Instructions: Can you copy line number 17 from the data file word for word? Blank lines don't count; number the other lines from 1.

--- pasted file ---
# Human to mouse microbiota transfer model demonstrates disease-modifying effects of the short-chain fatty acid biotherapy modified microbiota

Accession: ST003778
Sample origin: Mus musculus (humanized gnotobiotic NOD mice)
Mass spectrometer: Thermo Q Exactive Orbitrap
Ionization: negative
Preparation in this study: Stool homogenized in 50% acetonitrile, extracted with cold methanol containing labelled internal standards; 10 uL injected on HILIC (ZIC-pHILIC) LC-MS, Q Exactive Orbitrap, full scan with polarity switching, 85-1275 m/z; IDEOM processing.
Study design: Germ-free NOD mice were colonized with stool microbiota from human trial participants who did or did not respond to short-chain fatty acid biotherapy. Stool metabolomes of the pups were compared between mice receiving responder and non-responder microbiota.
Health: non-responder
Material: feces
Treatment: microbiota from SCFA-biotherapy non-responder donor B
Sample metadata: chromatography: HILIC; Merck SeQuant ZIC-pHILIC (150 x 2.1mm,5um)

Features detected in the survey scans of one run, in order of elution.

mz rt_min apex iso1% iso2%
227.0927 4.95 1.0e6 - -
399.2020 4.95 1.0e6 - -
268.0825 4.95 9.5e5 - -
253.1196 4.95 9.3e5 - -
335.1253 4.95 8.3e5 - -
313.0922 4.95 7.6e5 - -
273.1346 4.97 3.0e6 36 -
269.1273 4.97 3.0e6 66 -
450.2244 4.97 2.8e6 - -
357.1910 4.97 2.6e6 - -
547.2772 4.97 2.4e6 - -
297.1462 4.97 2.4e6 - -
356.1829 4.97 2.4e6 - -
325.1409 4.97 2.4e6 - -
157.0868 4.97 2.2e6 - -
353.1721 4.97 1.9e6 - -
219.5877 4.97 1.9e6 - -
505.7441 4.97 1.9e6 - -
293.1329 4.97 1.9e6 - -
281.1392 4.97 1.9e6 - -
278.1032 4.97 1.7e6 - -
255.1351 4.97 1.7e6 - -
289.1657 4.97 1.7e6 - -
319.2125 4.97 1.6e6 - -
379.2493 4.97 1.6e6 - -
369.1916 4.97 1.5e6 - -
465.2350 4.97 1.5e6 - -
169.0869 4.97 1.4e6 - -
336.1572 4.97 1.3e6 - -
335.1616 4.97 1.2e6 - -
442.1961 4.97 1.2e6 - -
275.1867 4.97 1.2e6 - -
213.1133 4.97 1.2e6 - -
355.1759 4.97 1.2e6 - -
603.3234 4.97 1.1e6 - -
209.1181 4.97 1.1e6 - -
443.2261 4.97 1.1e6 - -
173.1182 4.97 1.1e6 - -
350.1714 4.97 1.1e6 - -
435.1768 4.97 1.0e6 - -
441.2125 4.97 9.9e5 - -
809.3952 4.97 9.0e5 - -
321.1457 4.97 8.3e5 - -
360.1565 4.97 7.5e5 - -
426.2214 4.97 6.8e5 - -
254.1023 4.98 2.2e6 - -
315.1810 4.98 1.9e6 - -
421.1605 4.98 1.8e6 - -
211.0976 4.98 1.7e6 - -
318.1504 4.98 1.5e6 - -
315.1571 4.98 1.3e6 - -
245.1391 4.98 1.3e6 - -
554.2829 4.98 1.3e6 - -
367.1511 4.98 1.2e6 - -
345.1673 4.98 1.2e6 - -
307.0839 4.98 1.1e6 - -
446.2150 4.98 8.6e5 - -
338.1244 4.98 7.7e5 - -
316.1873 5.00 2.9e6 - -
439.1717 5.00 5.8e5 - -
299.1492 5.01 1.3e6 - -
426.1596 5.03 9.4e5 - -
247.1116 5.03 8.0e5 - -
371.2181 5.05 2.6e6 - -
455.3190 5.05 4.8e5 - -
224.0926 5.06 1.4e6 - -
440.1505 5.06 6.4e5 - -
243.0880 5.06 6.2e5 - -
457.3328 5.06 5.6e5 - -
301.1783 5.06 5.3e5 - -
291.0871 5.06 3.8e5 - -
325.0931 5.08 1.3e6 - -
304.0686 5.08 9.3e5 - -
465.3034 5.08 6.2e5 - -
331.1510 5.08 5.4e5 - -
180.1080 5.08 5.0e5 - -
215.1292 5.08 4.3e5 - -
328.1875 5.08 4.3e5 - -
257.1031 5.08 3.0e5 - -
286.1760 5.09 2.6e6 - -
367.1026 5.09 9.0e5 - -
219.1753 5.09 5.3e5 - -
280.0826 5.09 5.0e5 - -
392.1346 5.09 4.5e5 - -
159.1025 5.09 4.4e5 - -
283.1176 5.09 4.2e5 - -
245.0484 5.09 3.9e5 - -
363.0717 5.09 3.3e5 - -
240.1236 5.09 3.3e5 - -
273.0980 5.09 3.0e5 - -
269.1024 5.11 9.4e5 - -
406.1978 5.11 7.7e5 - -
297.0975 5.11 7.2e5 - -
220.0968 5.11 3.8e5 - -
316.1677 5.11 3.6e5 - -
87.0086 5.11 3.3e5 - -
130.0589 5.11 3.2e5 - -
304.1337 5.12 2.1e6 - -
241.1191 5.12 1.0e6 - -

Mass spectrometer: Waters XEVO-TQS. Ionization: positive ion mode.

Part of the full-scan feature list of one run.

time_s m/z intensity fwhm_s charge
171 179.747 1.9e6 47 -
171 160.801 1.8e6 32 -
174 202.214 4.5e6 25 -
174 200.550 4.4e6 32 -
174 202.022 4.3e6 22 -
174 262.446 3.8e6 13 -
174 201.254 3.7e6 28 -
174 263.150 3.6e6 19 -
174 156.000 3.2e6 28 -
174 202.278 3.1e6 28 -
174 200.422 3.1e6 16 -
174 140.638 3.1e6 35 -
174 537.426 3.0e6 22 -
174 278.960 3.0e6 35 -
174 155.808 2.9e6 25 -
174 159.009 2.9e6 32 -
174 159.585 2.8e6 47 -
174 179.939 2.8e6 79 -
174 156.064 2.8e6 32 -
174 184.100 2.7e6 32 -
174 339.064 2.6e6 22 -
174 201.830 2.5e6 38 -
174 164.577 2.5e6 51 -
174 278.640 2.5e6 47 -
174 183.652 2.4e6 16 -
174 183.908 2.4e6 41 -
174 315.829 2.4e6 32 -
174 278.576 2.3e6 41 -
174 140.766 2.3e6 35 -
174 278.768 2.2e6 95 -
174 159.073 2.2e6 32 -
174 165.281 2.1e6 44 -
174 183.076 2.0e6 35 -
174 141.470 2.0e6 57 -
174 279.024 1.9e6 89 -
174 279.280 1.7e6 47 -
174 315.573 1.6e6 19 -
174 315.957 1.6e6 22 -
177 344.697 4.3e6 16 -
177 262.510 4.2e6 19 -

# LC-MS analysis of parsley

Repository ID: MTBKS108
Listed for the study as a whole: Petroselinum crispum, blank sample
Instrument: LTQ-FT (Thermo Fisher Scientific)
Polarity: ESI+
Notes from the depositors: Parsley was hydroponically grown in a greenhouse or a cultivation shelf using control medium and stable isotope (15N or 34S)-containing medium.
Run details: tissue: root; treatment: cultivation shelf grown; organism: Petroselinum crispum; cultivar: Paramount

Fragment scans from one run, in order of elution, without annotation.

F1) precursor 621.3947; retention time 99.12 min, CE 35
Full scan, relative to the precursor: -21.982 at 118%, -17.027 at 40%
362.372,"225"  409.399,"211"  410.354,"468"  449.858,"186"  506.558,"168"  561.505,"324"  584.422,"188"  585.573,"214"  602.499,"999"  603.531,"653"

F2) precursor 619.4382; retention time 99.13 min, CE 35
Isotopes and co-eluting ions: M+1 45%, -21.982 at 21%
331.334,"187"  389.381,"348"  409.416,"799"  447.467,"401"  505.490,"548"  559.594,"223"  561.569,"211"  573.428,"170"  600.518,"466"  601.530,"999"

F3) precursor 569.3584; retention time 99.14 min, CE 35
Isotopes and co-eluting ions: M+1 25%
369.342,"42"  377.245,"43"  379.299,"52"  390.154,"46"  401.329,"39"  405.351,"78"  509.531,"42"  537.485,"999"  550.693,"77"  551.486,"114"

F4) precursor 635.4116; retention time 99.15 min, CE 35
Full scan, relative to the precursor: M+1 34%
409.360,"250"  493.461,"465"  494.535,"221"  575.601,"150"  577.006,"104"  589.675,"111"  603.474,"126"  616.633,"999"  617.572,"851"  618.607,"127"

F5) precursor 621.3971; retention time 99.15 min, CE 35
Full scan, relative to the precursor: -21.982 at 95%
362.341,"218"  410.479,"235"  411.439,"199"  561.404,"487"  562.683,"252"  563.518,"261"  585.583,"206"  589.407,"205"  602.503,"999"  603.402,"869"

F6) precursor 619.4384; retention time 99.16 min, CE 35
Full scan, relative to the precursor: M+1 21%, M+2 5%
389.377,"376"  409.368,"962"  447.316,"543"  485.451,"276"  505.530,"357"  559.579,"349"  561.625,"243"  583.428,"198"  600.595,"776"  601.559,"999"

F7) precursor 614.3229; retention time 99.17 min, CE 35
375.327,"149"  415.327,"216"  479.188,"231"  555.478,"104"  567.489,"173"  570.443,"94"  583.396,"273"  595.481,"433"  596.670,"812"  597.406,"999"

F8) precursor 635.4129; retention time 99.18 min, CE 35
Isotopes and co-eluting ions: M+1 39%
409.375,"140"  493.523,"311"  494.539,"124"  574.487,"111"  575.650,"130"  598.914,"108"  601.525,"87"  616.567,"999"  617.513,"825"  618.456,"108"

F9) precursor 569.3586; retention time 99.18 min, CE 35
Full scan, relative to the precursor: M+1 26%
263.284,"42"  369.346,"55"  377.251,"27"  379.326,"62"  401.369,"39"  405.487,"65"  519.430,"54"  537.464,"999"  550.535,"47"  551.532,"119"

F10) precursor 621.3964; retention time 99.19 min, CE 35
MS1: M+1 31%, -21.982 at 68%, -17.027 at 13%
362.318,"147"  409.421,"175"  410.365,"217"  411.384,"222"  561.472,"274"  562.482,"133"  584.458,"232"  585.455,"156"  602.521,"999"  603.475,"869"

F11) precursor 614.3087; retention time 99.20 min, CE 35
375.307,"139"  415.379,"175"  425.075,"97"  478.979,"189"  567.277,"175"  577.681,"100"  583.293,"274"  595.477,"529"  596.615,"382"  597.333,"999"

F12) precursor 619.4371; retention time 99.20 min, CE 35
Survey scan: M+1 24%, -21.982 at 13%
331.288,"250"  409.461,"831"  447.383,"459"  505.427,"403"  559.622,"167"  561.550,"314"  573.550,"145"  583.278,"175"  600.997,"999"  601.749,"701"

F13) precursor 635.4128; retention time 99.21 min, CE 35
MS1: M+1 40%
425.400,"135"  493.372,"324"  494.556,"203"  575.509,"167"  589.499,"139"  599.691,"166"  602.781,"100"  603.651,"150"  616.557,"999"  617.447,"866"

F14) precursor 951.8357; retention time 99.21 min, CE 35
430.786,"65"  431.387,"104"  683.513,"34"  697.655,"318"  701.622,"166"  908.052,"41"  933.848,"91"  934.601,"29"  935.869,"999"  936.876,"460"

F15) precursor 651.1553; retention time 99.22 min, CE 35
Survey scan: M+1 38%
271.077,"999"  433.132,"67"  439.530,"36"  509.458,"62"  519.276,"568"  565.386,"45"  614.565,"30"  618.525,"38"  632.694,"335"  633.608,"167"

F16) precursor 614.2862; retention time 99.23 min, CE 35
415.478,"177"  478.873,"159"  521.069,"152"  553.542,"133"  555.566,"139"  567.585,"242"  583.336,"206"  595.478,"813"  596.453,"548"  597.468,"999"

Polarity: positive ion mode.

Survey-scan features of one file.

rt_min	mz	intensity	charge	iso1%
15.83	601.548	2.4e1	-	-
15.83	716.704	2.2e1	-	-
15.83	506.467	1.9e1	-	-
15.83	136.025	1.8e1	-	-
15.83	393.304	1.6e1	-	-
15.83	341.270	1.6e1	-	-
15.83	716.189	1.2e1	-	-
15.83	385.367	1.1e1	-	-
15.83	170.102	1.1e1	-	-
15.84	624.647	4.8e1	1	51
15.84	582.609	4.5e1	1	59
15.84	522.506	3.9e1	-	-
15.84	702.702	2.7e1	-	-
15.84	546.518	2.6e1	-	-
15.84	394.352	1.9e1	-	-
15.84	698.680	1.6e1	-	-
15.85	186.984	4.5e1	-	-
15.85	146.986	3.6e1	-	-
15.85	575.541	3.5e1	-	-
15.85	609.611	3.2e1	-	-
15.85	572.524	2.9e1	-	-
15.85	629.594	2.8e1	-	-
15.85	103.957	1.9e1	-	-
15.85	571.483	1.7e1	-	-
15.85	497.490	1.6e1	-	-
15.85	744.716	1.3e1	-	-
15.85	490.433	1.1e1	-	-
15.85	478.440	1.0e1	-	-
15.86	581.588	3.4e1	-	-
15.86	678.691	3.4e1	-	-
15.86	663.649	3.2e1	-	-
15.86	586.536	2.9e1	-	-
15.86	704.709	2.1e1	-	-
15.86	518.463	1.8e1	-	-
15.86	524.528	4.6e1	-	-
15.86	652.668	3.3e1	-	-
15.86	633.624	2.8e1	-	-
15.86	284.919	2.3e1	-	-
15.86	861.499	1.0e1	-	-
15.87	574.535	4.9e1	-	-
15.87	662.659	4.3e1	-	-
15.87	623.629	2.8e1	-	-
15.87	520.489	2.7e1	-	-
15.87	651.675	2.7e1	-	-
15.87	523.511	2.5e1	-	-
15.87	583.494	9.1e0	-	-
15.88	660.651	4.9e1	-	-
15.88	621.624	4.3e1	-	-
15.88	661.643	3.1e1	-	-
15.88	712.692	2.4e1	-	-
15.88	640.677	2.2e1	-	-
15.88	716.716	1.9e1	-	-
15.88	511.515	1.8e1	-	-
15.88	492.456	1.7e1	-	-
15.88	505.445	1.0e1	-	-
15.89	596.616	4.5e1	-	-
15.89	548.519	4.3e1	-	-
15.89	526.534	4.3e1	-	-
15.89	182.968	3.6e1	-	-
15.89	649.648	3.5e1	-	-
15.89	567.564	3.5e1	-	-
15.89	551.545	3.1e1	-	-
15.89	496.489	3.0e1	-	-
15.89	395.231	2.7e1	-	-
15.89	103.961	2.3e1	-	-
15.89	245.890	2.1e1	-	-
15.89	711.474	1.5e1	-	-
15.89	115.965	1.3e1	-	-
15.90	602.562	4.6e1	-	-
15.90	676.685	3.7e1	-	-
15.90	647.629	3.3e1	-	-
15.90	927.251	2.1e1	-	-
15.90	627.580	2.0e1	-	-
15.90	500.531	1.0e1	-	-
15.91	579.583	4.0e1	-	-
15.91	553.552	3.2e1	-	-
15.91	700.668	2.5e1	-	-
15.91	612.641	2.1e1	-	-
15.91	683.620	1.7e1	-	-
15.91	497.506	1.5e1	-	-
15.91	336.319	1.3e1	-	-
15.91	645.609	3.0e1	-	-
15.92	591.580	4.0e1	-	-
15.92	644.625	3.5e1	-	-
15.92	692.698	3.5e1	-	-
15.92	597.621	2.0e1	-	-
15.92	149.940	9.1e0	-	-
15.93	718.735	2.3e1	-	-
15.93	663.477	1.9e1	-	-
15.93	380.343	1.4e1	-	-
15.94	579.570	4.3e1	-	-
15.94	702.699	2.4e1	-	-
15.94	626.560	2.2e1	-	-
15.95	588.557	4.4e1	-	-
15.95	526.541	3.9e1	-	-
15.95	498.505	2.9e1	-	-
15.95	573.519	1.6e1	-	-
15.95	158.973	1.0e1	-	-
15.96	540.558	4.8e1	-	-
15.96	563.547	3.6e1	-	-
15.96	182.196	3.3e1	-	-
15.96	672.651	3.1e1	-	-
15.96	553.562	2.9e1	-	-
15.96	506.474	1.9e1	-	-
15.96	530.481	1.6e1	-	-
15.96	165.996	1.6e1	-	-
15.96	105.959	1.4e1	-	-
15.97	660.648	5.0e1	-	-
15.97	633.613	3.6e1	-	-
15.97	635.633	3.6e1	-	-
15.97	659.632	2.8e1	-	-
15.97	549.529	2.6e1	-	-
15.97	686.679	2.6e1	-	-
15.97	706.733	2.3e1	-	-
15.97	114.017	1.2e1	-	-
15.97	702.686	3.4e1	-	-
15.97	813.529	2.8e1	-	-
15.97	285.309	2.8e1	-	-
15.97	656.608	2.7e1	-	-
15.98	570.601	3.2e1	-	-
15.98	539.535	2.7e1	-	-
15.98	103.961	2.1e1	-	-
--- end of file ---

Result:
253.1196 4.95 9.3e5 - -